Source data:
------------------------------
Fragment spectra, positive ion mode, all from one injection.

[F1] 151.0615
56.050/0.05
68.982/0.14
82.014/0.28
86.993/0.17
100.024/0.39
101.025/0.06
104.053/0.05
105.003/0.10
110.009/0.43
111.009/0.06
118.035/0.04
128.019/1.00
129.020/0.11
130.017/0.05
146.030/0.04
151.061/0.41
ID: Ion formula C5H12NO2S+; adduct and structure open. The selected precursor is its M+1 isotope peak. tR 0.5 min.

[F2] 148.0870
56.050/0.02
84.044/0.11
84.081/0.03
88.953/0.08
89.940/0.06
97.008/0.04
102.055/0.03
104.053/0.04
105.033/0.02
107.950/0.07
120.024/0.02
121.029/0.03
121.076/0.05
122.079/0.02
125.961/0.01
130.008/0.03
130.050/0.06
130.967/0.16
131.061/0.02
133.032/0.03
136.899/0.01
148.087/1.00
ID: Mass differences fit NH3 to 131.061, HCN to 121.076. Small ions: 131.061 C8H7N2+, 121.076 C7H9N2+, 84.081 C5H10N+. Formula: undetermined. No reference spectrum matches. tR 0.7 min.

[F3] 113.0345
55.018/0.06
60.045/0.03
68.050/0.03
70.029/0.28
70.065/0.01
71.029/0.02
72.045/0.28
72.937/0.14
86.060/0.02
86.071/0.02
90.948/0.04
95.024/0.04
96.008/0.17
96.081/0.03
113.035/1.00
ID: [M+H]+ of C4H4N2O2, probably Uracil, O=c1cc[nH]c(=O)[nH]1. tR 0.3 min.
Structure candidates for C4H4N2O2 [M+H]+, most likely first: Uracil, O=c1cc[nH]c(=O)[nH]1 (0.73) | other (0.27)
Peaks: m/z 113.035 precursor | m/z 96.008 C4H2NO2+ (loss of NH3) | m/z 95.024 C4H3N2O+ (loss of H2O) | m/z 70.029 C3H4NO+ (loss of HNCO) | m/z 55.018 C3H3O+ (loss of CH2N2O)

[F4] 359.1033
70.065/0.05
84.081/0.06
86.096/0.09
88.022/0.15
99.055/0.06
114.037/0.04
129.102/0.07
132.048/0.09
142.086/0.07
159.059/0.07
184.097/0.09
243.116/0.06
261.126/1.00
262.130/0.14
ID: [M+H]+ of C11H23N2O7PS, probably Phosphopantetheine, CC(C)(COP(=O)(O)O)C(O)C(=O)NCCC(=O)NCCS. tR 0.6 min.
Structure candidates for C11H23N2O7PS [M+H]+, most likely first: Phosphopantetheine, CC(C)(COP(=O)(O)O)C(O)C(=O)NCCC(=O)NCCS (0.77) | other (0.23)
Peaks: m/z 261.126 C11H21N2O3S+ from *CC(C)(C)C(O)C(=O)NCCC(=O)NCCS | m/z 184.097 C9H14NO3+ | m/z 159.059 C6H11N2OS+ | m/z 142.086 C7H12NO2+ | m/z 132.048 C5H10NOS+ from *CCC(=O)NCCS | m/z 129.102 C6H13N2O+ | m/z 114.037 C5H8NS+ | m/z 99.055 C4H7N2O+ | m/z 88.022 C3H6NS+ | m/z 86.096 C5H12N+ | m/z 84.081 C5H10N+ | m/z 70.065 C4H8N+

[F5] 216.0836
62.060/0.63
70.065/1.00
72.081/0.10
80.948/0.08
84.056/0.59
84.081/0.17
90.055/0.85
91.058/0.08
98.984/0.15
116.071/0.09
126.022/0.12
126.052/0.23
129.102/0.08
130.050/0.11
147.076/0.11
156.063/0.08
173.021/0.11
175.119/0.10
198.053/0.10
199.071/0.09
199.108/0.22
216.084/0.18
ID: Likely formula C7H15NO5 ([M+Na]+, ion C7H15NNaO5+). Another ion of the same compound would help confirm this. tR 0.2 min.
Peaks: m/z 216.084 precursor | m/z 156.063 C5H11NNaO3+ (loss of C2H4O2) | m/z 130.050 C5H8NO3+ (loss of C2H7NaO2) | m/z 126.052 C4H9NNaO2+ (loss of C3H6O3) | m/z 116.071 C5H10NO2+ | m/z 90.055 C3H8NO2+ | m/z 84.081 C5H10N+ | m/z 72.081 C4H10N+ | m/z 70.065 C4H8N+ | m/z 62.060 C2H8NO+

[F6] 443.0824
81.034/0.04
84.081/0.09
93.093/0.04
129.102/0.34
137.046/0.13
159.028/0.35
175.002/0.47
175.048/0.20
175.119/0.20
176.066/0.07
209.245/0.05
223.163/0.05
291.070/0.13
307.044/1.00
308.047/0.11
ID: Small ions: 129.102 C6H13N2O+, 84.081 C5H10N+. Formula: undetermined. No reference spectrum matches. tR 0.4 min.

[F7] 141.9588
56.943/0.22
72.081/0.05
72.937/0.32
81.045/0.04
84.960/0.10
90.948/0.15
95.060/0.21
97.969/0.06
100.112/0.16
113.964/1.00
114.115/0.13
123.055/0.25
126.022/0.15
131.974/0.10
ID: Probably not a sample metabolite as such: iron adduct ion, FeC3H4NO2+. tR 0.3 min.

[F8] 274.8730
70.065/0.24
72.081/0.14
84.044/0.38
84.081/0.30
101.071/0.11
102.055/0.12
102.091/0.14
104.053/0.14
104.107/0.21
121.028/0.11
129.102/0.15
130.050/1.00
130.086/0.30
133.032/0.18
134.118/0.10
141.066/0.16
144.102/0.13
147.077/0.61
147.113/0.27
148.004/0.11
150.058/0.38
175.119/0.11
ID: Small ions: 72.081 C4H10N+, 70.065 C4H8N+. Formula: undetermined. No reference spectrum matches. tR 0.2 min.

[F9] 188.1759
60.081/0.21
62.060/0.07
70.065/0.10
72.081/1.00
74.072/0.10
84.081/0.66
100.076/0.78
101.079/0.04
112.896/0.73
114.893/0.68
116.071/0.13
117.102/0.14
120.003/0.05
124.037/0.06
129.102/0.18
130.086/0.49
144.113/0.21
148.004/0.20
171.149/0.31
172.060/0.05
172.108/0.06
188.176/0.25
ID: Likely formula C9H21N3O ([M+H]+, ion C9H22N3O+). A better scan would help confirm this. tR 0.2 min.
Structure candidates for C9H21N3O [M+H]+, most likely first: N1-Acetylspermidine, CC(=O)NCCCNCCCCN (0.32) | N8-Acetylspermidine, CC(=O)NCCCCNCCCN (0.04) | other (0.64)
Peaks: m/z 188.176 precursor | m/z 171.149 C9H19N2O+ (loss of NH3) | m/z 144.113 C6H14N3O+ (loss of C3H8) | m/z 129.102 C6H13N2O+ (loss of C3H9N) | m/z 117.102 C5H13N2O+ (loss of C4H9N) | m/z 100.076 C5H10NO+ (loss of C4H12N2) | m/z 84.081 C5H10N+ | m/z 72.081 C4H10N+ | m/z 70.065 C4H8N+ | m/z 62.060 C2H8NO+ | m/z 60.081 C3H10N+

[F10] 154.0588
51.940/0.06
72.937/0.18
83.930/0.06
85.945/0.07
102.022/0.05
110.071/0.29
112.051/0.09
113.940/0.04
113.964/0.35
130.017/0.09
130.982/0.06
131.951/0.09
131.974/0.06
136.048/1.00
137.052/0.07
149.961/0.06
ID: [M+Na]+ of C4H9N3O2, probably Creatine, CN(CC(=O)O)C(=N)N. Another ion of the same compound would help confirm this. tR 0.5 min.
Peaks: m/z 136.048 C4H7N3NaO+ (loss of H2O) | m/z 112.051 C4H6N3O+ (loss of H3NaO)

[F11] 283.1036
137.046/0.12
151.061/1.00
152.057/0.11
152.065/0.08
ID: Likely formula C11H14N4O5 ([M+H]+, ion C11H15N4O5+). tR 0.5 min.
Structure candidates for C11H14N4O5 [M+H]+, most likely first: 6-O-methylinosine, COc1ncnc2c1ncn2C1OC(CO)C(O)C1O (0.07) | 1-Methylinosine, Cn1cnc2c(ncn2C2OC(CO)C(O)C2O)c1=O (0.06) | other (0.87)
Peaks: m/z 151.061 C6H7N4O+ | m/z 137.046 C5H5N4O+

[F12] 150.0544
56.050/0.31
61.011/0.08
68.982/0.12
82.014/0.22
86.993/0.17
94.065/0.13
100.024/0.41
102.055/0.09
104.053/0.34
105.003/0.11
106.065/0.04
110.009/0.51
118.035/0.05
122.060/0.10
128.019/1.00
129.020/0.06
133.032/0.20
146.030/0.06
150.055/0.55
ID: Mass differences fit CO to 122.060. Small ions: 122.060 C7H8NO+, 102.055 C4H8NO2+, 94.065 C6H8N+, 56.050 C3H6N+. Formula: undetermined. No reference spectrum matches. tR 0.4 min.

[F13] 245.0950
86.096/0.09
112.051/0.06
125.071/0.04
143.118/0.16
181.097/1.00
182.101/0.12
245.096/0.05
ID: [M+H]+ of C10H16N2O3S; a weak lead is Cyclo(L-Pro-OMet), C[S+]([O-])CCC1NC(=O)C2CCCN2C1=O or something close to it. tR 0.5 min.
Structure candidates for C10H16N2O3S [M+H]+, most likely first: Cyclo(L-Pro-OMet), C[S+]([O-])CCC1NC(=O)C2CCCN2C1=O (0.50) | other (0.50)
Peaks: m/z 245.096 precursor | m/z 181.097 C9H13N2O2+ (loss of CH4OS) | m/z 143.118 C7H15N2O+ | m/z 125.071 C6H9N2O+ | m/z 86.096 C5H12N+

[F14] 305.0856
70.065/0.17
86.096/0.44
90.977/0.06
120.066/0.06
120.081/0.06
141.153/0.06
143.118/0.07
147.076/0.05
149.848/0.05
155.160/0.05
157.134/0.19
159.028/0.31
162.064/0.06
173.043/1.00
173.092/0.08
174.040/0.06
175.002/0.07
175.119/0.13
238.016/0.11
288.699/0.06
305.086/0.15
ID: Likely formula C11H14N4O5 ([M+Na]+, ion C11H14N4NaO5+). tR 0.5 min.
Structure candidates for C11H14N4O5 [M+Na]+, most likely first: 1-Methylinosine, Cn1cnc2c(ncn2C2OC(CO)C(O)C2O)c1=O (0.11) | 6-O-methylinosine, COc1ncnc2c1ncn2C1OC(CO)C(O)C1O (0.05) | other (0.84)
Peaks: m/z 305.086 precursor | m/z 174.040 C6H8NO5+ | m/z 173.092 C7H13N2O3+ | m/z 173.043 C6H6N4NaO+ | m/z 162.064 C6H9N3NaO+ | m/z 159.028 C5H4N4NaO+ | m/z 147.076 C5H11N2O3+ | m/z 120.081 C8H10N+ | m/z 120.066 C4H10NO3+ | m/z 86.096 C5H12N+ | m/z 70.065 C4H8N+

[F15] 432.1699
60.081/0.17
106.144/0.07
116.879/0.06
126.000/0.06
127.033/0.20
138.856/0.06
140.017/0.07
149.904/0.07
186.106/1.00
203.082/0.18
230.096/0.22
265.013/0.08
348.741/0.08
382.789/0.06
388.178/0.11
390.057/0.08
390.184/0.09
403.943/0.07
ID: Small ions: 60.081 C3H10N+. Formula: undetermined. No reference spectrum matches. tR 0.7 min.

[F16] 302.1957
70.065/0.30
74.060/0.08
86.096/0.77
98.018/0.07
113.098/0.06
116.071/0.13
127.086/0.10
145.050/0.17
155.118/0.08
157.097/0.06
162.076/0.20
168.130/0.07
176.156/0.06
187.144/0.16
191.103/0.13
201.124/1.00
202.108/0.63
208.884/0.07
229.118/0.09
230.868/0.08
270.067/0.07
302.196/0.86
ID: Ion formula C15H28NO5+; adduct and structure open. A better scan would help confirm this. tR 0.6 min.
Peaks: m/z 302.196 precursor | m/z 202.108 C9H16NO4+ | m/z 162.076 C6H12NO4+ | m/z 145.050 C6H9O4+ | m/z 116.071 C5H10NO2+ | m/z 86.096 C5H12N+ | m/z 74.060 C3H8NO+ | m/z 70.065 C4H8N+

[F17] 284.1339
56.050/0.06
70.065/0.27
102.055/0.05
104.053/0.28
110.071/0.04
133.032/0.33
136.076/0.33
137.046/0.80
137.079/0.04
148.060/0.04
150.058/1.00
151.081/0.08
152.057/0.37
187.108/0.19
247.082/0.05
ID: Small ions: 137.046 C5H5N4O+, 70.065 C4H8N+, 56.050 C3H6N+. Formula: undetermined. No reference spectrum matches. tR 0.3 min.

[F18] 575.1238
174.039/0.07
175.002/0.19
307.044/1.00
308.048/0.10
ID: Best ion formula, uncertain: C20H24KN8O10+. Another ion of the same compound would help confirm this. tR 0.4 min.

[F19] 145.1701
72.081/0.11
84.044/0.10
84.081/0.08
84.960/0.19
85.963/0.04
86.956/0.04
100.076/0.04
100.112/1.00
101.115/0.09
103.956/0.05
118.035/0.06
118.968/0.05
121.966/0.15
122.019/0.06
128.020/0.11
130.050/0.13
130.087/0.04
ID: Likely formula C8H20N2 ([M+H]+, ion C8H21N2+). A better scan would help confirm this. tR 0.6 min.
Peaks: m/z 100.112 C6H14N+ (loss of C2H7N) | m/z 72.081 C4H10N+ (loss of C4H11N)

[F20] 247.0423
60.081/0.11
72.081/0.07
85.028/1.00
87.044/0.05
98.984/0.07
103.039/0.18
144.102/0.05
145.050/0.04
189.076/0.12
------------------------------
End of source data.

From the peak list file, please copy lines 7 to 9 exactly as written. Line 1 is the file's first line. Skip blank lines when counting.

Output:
100.024/0.39
101.025/0.06
104.053/0.05